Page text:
If you were Ashley Greene, with paparazzi constantly skulking about, you might not go out without your makeup on. But the "Twilight" star and face of mark Cosmetics is actually very vocal about not becoming too dependent on it. "I think it's dangerous to get too comfortable with needing makeup. You kind of lose yourself, and you don't think you're pretty without it. It creates this whole downward spiral."
Which is a pretty powerful message. But first, full disclosure: The day I sat down with the twenty-five-year-old at Chelsea Piers in New York she was indeed in full-on makeup. "Oh, yeah it's sad because I get all this beautiful makeup done," she acknowledged, "but I'm like, 'I've got to go wash my face.'" Makeup or not, Greene had some pretty solid beauty tips to dispense. Like, the advantages of full brows and and why she can't wait to be in her 30s. More on all that below, plus her ever-evolving beauty looks through the past few years.
On the pitfalls of bronzer--and finally getting it right:
The whole bronzy, glowy look, I think a lot of people have trouble with. I'm from Florida so I always had this tan, then I moved to California and basically haven't seen the sun since because I learned how dangerous the sun's rays are. It's really bad to put bronzer all over your face; you get too dark of a shade. When the sun hits you, it usually hits your cheeks, the top of your nose and your forehead, not your entire face. I had to learn that.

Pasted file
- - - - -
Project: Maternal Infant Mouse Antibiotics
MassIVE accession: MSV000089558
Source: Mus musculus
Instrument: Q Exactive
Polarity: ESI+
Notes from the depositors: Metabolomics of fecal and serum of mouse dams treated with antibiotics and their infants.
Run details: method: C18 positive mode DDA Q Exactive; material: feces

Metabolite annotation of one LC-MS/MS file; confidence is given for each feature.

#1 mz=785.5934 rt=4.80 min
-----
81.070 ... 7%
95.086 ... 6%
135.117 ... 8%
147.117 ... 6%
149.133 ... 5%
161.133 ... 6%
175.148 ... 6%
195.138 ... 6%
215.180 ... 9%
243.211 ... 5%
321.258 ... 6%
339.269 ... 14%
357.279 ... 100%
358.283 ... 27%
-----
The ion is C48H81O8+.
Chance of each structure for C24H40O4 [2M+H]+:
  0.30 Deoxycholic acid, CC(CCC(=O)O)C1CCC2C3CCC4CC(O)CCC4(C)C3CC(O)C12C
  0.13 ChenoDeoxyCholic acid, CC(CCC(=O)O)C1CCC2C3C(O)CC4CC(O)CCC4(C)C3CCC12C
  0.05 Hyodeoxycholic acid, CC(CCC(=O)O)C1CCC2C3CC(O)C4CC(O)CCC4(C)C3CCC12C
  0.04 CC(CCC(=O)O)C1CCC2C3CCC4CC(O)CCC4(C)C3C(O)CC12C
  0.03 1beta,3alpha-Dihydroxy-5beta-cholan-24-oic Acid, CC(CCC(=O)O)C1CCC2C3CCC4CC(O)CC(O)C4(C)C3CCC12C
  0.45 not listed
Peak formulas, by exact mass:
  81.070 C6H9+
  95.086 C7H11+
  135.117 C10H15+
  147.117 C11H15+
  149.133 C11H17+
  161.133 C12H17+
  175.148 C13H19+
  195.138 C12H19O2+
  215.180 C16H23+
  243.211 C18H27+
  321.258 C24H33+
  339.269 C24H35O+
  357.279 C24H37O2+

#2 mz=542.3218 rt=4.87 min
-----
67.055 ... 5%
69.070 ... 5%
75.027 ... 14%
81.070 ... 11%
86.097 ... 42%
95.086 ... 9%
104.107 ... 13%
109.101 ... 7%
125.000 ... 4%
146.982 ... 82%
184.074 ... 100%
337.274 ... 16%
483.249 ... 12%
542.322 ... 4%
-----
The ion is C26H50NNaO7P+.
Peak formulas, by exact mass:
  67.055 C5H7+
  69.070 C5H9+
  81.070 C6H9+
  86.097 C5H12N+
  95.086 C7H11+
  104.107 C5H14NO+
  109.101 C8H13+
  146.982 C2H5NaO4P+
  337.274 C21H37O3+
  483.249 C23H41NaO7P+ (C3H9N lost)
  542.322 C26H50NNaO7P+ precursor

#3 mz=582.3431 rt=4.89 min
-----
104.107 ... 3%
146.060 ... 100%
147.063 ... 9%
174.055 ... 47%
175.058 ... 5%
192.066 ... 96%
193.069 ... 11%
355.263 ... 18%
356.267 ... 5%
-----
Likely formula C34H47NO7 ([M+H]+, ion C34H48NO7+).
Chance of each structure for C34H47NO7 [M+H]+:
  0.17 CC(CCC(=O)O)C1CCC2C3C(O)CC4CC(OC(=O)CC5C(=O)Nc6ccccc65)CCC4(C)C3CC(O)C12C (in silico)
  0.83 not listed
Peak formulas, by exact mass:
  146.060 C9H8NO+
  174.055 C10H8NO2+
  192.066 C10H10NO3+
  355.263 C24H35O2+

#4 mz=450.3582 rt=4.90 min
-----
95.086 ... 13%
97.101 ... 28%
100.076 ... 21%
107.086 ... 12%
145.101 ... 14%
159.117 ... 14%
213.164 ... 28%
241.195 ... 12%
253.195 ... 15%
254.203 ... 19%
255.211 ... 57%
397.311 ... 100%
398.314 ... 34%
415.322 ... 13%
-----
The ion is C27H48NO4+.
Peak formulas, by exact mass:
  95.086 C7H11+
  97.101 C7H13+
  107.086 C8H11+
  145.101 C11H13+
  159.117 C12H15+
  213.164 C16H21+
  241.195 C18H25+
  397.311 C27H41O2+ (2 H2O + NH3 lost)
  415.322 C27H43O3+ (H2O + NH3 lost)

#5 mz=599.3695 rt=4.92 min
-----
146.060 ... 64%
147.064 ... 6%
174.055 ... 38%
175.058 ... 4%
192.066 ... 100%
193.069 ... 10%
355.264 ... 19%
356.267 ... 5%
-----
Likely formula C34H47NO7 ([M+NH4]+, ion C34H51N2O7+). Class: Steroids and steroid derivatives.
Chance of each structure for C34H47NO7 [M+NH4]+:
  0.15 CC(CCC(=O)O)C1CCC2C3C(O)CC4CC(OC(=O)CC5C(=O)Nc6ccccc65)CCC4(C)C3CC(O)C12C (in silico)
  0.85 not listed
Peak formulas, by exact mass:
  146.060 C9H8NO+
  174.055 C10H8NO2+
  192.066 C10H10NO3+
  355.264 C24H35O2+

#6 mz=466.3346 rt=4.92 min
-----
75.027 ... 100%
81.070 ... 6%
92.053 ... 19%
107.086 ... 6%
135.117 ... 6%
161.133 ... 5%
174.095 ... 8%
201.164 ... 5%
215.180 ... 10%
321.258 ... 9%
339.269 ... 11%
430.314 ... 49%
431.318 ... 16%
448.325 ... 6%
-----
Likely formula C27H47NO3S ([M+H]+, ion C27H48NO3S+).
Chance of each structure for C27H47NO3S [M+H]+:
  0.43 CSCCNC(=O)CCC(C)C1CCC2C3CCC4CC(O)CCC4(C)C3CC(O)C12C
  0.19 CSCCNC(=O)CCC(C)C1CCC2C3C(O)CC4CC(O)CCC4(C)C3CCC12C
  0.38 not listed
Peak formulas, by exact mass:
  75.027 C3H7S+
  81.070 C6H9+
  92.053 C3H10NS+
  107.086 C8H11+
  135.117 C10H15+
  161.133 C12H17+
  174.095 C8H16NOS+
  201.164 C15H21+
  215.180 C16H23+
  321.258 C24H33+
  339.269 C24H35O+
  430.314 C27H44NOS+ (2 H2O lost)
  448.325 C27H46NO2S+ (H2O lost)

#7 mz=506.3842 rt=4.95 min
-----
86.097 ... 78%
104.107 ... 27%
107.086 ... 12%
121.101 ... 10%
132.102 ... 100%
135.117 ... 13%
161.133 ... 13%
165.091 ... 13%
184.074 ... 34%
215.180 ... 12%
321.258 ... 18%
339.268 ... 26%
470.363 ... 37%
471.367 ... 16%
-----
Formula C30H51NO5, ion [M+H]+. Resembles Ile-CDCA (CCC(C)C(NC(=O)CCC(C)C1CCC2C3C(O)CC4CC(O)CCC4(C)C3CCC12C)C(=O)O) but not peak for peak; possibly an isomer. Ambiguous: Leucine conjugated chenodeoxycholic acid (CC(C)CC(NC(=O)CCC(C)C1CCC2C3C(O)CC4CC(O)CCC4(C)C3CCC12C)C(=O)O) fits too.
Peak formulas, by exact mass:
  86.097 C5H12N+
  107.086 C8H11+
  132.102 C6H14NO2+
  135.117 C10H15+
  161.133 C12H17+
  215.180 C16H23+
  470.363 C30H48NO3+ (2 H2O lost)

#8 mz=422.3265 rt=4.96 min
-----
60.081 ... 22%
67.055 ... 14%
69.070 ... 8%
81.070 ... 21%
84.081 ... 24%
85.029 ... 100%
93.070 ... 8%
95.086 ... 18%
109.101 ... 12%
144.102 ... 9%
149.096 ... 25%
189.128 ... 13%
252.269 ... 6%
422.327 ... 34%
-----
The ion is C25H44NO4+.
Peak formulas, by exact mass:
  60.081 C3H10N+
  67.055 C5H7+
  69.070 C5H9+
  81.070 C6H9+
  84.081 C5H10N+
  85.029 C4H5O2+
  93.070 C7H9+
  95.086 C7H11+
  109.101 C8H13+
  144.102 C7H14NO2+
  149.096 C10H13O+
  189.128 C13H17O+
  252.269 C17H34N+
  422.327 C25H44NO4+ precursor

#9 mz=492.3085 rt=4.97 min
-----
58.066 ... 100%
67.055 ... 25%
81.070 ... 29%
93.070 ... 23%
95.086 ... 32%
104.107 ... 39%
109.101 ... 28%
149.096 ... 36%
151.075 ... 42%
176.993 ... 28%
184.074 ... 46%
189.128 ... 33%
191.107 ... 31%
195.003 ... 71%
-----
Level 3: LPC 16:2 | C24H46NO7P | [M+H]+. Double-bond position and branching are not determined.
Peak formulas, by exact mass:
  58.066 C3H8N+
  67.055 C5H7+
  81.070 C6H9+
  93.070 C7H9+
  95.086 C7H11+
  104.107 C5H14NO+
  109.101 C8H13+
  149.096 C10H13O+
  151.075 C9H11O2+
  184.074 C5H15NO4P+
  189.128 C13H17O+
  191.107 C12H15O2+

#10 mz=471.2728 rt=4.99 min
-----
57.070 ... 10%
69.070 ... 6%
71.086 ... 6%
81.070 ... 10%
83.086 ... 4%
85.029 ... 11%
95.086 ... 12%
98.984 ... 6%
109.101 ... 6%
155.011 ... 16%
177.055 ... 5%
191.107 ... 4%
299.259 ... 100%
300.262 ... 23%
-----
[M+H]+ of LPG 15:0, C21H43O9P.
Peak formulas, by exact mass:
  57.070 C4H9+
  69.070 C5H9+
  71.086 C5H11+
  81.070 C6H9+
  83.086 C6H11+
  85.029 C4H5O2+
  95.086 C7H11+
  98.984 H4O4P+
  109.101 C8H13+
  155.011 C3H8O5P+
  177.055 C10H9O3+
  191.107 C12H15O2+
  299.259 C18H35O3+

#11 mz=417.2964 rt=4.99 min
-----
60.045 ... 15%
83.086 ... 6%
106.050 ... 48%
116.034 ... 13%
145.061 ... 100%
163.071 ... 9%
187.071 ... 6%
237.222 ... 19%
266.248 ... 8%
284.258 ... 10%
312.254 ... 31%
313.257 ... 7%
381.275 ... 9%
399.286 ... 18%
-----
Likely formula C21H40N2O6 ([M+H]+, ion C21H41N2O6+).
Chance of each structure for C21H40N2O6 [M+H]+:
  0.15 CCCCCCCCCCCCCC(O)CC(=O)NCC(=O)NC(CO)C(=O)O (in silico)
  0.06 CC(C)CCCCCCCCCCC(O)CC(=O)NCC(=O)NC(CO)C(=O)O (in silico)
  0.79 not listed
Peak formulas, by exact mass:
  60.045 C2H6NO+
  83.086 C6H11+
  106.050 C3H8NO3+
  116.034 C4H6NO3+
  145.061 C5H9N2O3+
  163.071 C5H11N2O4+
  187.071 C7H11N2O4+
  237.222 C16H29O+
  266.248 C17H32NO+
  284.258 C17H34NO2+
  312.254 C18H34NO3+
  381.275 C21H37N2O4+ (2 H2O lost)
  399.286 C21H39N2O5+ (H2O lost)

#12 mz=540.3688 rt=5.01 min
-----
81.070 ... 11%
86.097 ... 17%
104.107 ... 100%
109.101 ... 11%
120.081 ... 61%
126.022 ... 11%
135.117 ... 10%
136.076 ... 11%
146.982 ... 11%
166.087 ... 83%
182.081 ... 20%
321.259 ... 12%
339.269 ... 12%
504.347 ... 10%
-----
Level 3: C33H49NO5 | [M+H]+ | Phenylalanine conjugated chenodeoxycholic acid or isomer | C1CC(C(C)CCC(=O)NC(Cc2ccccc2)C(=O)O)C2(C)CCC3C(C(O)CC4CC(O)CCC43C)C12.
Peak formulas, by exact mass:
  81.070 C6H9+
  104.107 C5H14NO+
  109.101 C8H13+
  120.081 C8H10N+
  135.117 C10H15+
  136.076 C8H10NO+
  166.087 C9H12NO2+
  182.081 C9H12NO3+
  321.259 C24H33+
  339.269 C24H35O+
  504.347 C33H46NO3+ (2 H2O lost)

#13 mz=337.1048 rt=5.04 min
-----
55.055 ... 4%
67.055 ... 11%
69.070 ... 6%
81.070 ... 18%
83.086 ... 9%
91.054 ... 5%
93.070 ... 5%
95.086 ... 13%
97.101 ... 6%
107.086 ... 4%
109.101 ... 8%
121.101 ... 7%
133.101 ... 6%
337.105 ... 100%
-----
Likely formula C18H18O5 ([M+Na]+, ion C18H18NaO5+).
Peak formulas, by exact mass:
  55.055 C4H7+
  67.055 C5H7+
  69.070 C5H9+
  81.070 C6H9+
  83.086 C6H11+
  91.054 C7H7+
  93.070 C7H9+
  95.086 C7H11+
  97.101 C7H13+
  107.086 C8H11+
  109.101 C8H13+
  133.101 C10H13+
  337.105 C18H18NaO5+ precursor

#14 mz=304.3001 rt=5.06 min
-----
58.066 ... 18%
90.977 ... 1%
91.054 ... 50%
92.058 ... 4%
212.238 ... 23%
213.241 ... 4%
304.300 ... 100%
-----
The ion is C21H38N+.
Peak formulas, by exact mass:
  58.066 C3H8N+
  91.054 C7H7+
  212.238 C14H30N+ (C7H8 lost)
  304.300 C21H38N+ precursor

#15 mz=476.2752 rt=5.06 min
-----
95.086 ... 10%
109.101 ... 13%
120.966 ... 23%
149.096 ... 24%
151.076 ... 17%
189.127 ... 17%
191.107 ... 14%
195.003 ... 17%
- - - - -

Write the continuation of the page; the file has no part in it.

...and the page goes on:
And her other fool-proof beauty trick…
I kind of follow the line of my brows and fill them in with a pencil or powder. That's one of the big things I learned: your brows really frame your face. It draws the attention to your face. When I was younger I used to pluck them and wax them, and I don't even know what I was thinking.
But like the rest of us, she's had some regrettable hair moments
My hair's been every color under the sun, and some are good and some are bad. I think the biggest mistake I ever made was when one of my friends was like, 'You should just iron your hair with an iron.' It was not good at all. It was just stick-straight. I was probably around 14 when I did that; I did a lot of dumb things at 14. That was bad. I used to also scrunch my hair. I used entirely too much hair gel. It was highly flammable, extremely crunchy. I feel you like you could break it. It was not a good look for me.
Green has famously posed in nothing but body paint. How did she get so comfortable in her own skin?
I don't know that I've ever met someone who hasn't had some type of insecure moment or stage. You're growing and you're learning, and some days are good and some are bad. I'm definitely the most comfortable in my skin than I've ever been. I understand that a lot of things aren't the end of the world. There were certain things I was very insecure about, but I'm constantly going out there trying to make girls feel like they are special, and I think it rubs off on me. A lot of it's you live, you learn, you grow. I'm finally to a spot where I'm comfortable. And my mom said she loved her 30s. She was most comfortable in her 30s. So I'm looking forward to that.